I accumulated a number of questions while away, so this is where I'll attempt to deal with them. I'll have Part 2 up tomorrow (I went from oldest working my way to newest).
I recently subscribed to your blog. I had tangentially followed dietary issues over the years, but never put much thought into what I ate. A few months ago, though, due to some new medicine I was on which decreased my appetite quite a bit, I started eating a lot less and what I did eat tended to be relatively high in fat. I've lost 15 pounds since then. Now, having discovered that there's a whole way of managing diet that lines up with my recent experience, I want to start doing it right. So, what's the best place to start for someone who needs to learn from the beginning about paleo eating? Any advice you can give will be very much appreciated.
Well, I think right here is a good place, as well as my other resources. It's not well organized, but over time — not much — you'll really start to pick up on things. I am attempting to organize things better on this page, and I'll try to get some more updates in there soon, but check out the links already there. In the meantime, feel free to ask further questions in email or the post comments.
Question for on Vit. D supplements.
Do you take sublingual tablets or regular (swallow) capsules?
Curious if there is a big difference that you know off.
Thanks in advance.
First, make sure it is D3 you are taking and not anything else. I take Carlson gel caps, 2,000 units each, three per day. They're the size of a raindrop. According to Dr. Davis, he has had no success with D3 in tablet form. See here.
This next is a comment from Liana. No question, really, but I did want to highlight its importance for you vegans and veggies out there.
Next is a comment from madmax:
This is tangentially related to this post but I am really curious of what you make of this. Is it me or does McDonald just not get it?
Without digging too deeply into it (I've read enough of his stuff in the past), I think he has not given adequate thought or attention to hormonal signals and hunger.
For me, it's about hunger, not calories at all. If you're hungry all the time, and it's usually that deep, gnawing, nauseating hunger when you are, you're going to fail. Now, whether you're fat 'cause you eat too much (McDonald), or you eat too much because you're fat (Taubes), it doesn't really matter in that context. Cure the hunger (Paleo-like does it every time — as well as fasting), and you will revert to a natural human being in body composition over time.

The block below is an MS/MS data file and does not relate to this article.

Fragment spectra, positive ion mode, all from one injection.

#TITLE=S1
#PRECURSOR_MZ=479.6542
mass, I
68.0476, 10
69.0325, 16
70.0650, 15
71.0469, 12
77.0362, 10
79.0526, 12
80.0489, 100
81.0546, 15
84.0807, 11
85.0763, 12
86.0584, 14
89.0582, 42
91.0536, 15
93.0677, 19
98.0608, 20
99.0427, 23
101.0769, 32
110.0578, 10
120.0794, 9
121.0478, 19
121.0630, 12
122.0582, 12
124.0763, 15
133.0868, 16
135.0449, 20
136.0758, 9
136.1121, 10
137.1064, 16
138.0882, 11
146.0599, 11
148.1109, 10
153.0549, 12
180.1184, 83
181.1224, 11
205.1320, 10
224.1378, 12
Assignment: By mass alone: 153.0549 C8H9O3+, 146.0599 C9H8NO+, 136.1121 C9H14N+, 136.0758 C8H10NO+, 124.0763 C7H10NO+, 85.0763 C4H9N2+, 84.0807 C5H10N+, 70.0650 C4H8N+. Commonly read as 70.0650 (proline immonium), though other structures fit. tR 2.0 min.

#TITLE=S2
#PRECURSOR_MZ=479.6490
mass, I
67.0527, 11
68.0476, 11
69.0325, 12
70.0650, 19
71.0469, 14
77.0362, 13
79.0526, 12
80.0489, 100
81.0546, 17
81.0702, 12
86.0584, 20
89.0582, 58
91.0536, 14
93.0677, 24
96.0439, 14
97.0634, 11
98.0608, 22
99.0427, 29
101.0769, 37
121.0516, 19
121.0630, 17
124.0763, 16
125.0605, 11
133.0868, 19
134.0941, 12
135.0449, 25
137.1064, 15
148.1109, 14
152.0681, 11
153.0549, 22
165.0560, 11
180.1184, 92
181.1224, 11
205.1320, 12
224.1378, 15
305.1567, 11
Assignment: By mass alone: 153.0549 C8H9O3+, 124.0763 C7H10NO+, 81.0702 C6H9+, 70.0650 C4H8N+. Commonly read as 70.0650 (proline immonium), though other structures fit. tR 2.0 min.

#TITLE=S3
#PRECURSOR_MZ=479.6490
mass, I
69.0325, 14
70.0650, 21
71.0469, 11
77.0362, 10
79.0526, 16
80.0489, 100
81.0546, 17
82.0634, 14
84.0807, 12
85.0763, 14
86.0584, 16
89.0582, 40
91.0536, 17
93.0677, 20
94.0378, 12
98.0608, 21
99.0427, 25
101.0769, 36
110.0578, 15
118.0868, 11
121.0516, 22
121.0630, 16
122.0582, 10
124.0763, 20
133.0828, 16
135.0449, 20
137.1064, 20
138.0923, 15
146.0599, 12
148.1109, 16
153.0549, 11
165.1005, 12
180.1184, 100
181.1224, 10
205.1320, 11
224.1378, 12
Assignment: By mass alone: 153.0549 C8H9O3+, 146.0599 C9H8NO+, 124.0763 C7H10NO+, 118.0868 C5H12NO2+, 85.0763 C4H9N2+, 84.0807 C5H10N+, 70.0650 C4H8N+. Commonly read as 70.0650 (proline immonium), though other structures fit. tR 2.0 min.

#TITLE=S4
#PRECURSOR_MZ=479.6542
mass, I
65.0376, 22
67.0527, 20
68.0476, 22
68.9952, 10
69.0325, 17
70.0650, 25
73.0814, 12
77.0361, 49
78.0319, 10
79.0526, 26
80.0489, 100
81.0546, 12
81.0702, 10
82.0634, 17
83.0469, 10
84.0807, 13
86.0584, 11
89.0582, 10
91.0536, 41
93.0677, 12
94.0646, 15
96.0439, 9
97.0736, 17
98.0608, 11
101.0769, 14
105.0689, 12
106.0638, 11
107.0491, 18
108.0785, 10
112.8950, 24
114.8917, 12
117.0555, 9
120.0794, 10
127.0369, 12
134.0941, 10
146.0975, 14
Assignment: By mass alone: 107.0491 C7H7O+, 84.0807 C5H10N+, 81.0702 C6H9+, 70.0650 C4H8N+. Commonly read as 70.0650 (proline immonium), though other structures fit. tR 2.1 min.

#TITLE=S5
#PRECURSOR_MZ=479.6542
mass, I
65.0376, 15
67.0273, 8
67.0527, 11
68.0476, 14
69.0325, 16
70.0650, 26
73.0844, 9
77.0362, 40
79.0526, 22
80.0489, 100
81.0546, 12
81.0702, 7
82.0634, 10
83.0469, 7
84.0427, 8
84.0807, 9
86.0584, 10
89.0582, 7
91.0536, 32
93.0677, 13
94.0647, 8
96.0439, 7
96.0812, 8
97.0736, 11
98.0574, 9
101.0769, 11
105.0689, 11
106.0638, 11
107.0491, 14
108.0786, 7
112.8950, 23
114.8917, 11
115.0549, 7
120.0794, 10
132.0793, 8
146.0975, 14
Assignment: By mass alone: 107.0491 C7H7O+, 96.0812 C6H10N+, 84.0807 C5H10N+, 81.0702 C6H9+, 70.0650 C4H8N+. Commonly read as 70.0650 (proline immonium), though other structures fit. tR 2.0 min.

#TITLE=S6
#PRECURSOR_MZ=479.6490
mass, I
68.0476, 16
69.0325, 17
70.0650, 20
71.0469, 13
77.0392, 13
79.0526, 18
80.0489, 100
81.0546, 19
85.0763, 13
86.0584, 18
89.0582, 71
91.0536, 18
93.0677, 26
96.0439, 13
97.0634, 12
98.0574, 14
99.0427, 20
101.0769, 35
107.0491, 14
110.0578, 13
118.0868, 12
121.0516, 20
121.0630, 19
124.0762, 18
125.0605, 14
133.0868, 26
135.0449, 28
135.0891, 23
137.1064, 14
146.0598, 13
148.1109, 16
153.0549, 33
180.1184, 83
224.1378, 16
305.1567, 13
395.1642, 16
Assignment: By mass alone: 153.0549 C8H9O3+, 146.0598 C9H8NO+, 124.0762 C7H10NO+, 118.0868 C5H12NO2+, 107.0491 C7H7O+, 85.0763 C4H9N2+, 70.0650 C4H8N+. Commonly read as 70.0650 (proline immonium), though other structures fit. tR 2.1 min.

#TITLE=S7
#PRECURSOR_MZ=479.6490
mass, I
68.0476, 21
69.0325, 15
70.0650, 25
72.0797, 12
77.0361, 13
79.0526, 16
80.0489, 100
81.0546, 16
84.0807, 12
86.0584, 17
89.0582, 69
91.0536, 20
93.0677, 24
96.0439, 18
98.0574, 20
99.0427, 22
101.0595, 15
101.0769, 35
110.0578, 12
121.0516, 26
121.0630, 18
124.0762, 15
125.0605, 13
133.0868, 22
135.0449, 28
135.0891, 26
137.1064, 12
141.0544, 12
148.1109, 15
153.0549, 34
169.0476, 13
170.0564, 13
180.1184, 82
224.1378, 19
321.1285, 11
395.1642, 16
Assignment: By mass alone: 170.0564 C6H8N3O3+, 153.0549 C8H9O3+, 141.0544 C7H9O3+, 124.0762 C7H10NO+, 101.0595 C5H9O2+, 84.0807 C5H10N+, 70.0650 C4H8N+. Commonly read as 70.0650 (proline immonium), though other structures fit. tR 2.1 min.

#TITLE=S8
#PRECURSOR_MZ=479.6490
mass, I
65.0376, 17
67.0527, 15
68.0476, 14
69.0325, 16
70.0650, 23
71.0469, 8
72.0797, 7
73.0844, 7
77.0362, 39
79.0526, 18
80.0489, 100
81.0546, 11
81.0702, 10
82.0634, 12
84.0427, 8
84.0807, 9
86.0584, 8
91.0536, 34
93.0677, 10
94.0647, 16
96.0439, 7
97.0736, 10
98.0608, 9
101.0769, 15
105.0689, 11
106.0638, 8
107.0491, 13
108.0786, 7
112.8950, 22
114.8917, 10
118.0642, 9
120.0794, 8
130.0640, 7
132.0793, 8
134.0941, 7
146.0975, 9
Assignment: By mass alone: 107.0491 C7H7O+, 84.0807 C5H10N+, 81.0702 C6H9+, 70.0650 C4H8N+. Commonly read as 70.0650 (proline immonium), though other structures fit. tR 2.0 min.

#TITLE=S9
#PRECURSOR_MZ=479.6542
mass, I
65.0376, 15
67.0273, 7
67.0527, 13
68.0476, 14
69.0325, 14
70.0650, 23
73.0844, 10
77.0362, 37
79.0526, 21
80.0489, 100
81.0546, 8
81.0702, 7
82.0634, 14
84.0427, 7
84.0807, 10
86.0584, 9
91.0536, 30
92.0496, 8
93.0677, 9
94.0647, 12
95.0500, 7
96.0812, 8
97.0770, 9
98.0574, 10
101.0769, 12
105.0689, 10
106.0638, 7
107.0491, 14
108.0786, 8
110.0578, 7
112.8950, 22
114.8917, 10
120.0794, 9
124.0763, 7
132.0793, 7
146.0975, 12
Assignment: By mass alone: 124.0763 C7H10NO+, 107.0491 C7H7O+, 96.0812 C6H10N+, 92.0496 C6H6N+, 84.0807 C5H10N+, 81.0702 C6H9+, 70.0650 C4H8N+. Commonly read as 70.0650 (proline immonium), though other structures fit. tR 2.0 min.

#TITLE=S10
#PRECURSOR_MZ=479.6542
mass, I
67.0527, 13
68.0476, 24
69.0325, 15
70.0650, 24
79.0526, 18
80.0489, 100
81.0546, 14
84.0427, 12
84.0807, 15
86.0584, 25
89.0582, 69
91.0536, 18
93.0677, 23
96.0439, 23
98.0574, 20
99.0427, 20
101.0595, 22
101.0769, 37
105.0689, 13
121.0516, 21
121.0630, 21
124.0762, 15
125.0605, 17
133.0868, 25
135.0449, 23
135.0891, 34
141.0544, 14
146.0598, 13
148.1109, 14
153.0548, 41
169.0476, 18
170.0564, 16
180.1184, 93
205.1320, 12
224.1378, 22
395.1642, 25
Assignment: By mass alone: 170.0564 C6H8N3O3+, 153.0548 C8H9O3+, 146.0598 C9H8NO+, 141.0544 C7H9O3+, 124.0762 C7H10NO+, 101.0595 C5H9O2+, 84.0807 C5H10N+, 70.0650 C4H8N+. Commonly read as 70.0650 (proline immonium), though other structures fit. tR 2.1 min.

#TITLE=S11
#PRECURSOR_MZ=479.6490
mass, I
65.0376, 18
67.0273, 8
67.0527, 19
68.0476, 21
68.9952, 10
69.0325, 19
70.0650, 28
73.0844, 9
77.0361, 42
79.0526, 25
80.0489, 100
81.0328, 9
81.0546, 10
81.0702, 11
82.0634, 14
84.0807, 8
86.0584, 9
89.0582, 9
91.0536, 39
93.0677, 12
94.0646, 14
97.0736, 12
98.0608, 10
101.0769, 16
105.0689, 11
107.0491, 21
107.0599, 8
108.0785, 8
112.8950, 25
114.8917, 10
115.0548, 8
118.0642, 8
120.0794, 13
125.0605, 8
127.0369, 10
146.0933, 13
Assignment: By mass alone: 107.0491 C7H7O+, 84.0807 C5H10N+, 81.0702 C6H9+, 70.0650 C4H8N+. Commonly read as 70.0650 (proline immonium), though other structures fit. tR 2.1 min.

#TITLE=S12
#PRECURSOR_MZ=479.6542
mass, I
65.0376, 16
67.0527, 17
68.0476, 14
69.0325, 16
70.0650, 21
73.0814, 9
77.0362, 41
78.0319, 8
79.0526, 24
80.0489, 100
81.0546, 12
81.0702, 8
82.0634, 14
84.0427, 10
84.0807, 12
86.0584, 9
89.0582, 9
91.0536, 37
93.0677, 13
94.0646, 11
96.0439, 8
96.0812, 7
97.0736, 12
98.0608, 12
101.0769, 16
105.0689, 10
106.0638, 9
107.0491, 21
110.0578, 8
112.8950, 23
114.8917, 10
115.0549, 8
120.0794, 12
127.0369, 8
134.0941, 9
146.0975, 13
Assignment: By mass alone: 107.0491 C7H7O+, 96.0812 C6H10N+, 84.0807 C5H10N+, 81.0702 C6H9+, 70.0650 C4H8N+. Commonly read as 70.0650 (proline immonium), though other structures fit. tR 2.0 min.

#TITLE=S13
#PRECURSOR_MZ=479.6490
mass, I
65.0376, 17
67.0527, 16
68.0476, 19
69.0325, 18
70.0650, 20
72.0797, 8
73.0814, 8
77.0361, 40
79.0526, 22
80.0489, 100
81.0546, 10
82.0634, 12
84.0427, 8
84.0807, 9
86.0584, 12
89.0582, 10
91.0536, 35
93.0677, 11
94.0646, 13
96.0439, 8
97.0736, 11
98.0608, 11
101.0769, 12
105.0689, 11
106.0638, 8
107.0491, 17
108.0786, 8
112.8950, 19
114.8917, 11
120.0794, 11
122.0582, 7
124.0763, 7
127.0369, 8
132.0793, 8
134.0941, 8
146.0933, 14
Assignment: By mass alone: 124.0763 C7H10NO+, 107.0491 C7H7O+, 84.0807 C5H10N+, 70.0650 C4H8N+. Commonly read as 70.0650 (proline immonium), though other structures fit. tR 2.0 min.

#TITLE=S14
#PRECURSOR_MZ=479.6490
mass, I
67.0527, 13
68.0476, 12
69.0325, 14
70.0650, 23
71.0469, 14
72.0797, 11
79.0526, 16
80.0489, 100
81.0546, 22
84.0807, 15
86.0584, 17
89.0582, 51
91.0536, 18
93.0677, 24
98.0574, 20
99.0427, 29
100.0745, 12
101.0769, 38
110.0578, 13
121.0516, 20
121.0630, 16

Next, not a question as much as an admonition from an MD. paleo Newbie says:
I used to try (I am out of my general medicine internship and into specialty now) to get all my diabetic patients to low carb diets but they cant quit the fast food and refined carbs and barely got any physical activity. I know you are very critical of pill pushing doctors but we don't get much to work with. Also, our hands are tied by medicare practice guidelines (we are reimbursed this way) or malpractice will follow. For example, a 6 month trial of diet and excercise for a patient with high blood pressure before we offer an anti-hypertensive unless the patient declines. In my personal experience, 1 out of every 30 or so patients gave a reasonable effort to get out and walk and change their diet. As such, I just added on the diabetic drugs and anti-hypertensive until control and wean once they do better. Do that, and you get labeled a pill pushing drone doctor. I could debate this for hours but I can't do much unless the patient takes some responsibility. I can't cure double cheeseburgers and milkshakes, but I can give you an extra 10 units of insulin!